The challenge of a green economy
With a growing population and increased urbanization, Asian countries are building the water, energy, waste management, and transport infrastructure that will support their needs.
At the same time, “green economy” calls for economic development based on sustainable resource use and management.
But many countries in the Greater Mekong are facing challenges in developing sustainable infrastructure due to institutional, technological, and financial insufficiency. These constraints are particularly acute when it comes to hydropower development.
An increase in power demand along with inflated forecasts of future demand, volatile prices in international energy markets, and concerns over carbon emissions have intensified interest in hydropower development – one of the Greater Mekong’s major renewable energy sources.
In addition to fueling fast growing economies, hydropower development is promoted by some as an avenue for poverty alleviation or, at a minimum, a way to provide electricity access to the millions of households in the region that are still without electricity.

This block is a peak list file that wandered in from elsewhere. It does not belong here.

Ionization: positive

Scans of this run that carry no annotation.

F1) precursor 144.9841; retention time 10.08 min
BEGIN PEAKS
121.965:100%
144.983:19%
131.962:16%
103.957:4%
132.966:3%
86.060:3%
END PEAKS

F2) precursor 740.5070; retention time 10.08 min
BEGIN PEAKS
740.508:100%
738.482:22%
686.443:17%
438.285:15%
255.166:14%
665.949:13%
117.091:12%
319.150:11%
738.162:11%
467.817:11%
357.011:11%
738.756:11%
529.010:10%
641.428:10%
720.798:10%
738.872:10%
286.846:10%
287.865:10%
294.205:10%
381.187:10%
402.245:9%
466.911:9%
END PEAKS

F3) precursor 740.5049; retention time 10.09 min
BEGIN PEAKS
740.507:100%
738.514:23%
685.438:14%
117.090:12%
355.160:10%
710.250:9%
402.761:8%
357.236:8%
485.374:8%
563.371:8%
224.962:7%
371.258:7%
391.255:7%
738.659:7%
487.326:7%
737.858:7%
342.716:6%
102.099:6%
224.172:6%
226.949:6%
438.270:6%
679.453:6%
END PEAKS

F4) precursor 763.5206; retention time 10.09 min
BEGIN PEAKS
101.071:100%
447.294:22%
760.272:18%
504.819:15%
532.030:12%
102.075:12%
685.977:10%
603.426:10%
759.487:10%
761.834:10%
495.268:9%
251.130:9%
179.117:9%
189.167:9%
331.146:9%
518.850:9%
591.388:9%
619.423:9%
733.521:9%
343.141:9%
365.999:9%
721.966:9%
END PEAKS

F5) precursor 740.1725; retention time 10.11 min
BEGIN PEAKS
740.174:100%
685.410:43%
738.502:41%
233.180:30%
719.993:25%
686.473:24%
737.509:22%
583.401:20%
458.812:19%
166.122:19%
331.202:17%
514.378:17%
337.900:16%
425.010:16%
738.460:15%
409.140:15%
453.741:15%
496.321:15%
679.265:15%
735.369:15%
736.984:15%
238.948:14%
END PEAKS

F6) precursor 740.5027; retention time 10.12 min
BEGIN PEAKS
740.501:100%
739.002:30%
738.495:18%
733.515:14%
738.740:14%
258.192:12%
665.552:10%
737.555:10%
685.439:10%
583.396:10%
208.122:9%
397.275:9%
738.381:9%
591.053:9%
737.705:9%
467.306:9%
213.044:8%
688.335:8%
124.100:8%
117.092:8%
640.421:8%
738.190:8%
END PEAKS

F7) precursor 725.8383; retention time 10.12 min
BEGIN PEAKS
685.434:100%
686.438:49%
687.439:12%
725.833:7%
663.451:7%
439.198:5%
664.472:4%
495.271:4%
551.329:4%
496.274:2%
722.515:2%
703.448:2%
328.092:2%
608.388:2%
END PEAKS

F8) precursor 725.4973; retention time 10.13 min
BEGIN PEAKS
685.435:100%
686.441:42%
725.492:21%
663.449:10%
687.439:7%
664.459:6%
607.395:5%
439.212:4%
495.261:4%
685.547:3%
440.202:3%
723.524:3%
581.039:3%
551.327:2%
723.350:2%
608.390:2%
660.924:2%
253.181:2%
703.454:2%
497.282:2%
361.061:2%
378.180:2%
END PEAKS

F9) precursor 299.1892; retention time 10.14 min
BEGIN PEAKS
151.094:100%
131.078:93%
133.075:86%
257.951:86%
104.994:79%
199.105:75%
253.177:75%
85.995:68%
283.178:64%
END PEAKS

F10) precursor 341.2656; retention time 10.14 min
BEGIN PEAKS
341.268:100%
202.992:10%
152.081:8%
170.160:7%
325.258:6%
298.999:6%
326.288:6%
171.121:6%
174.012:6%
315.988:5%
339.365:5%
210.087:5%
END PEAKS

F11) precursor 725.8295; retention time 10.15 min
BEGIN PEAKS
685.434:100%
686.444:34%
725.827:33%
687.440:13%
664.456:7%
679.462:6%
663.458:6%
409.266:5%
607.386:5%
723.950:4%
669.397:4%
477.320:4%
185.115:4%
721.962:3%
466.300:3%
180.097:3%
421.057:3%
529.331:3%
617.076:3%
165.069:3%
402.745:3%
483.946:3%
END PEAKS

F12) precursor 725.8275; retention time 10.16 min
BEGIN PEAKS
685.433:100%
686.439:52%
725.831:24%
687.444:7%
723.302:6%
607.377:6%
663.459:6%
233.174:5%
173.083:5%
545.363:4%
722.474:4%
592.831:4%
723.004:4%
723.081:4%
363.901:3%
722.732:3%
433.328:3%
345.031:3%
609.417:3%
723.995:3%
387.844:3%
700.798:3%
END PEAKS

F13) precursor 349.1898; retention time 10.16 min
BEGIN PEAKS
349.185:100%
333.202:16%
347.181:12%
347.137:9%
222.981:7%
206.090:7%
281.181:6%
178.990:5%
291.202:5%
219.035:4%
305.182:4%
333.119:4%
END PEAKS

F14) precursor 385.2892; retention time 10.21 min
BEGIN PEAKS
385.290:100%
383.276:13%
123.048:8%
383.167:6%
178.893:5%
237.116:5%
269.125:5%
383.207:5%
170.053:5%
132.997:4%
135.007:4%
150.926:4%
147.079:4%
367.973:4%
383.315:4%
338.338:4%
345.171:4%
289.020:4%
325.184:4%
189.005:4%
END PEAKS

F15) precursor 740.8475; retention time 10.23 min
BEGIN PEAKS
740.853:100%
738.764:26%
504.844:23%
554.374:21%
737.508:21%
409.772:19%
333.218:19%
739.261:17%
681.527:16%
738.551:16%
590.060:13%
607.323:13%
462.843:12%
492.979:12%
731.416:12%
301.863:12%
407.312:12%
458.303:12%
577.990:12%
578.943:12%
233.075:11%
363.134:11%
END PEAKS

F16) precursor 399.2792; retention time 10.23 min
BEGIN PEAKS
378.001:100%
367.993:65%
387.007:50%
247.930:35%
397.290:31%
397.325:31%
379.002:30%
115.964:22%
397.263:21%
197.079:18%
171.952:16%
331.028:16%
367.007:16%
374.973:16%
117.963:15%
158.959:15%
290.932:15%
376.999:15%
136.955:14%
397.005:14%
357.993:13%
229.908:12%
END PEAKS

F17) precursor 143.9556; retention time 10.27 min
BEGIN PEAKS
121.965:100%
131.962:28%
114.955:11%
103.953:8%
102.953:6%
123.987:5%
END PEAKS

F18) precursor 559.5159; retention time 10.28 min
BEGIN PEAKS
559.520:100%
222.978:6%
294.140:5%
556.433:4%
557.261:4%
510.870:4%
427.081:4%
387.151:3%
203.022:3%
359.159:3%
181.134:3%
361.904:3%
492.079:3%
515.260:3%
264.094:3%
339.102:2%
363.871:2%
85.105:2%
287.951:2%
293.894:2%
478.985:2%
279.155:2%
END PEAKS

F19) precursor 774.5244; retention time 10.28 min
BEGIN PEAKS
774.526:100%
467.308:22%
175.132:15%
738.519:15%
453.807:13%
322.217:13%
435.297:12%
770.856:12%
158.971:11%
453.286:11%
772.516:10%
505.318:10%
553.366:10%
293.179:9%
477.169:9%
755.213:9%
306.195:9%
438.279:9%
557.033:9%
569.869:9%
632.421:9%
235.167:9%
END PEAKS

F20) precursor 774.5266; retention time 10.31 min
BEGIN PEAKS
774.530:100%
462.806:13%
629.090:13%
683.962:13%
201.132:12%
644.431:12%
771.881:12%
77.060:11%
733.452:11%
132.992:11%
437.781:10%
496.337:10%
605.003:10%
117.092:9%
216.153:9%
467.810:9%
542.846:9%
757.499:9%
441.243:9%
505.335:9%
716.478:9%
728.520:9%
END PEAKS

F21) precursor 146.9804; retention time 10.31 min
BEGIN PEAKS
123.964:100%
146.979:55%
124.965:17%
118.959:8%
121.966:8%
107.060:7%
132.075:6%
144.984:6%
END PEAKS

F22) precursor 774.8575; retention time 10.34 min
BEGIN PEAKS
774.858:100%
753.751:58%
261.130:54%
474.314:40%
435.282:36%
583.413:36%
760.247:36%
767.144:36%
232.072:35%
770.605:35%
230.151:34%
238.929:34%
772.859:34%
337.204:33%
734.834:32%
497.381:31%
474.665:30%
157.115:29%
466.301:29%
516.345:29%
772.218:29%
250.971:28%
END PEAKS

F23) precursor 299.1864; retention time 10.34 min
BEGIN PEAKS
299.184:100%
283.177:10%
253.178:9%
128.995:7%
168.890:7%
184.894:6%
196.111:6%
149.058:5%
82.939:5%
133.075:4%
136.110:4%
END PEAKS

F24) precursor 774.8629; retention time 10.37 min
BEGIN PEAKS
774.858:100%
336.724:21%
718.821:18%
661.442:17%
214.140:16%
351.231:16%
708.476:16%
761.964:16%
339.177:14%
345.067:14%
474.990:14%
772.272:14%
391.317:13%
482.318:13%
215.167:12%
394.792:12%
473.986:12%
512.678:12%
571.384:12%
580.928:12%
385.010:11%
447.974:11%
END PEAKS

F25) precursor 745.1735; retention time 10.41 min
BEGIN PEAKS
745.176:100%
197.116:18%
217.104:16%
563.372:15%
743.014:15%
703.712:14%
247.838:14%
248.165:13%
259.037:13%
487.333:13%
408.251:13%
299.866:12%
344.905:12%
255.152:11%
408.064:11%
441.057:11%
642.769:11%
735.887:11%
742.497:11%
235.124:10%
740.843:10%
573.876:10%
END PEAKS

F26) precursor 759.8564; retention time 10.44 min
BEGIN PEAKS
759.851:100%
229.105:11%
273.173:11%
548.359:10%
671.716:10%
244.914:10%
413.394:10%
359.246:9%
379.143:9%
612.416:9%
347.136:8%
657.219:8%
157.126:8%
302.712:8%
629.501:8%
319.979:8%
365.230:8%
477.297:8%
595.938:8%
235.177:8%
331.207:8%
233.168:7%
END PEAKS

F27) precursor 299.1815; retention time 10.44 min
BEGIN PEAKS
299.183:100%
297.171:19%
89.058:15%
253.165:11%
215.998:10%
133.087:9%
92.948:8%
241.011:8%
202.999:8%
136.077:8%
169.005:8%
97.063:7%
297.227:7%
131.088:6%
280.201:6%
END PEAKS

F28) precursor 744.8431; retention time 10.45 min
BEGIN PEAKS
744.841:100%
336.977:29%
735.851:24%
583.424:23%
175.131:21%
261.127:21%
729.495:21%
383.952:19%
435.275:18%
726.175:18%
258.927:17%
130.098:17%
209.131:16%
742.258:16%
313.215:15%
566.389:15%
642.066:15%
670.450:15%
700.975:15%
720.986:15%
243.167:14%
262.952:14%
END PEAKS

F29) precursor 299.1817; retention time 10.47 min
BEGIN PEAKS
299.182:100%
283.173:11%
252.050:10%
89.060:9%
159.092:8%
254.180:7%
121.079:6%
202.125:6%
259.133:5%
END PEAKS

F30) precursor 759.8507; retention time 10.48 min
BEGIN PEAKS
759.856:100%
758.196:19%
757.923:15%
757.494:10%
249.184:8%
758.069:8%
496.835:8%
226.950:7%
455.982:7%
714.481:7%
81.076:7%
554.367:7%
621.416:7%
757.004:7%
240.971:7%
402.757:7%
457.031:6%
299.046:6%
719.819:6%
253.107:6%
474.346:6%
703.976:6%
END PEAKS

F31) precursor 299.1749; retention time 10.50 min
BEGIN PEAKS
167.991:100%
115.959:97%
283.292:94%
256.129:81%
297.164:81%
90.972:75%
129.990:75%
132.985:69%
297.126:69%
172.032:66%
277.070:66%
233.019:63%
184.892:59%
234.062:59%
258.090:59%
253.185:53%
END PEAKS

The long-term cost of dams
Whereas sustainable hydropower could potentially boost economies and help provide energy security, concerns have intensified over the potential cumulative impacts of the proposed dams on the environment, fisheries, and people’s livelihoods.
Agreements have been signed with developers for 12 hydropower projects on the lower sections of the Mekong River. But without proper planning, dam development can seriously harm the environment, and the people dependent on the mighty Mekong.
Damming the Mekong will:
- impact the region’s natural monsoonal flood/drought cycles
- block sediment and nutrient transfer, and seriously impact the fish and aquatic life of the river and wetlands
- require tens of thousands of people to relocate because their homes and land will be flooded
- impact millions more through changes to habitat, farmlands and wetlands
Impacts of dams on fisheries and livelihoods
Each year, a large and diverse fish migration to spawning grounds takes place along the Lower Mekong River.
Up to 70% of commercial fish are long distance migratory species. If this fish migration is blocked by large infrastructure such as a hydropower development, fish will not be able to reach spawning grounds.
The risk is that fish populations will fall and some species may vanish. The region’s fisheries industry, integral to the livelihoods of 60 million people, may even collapse.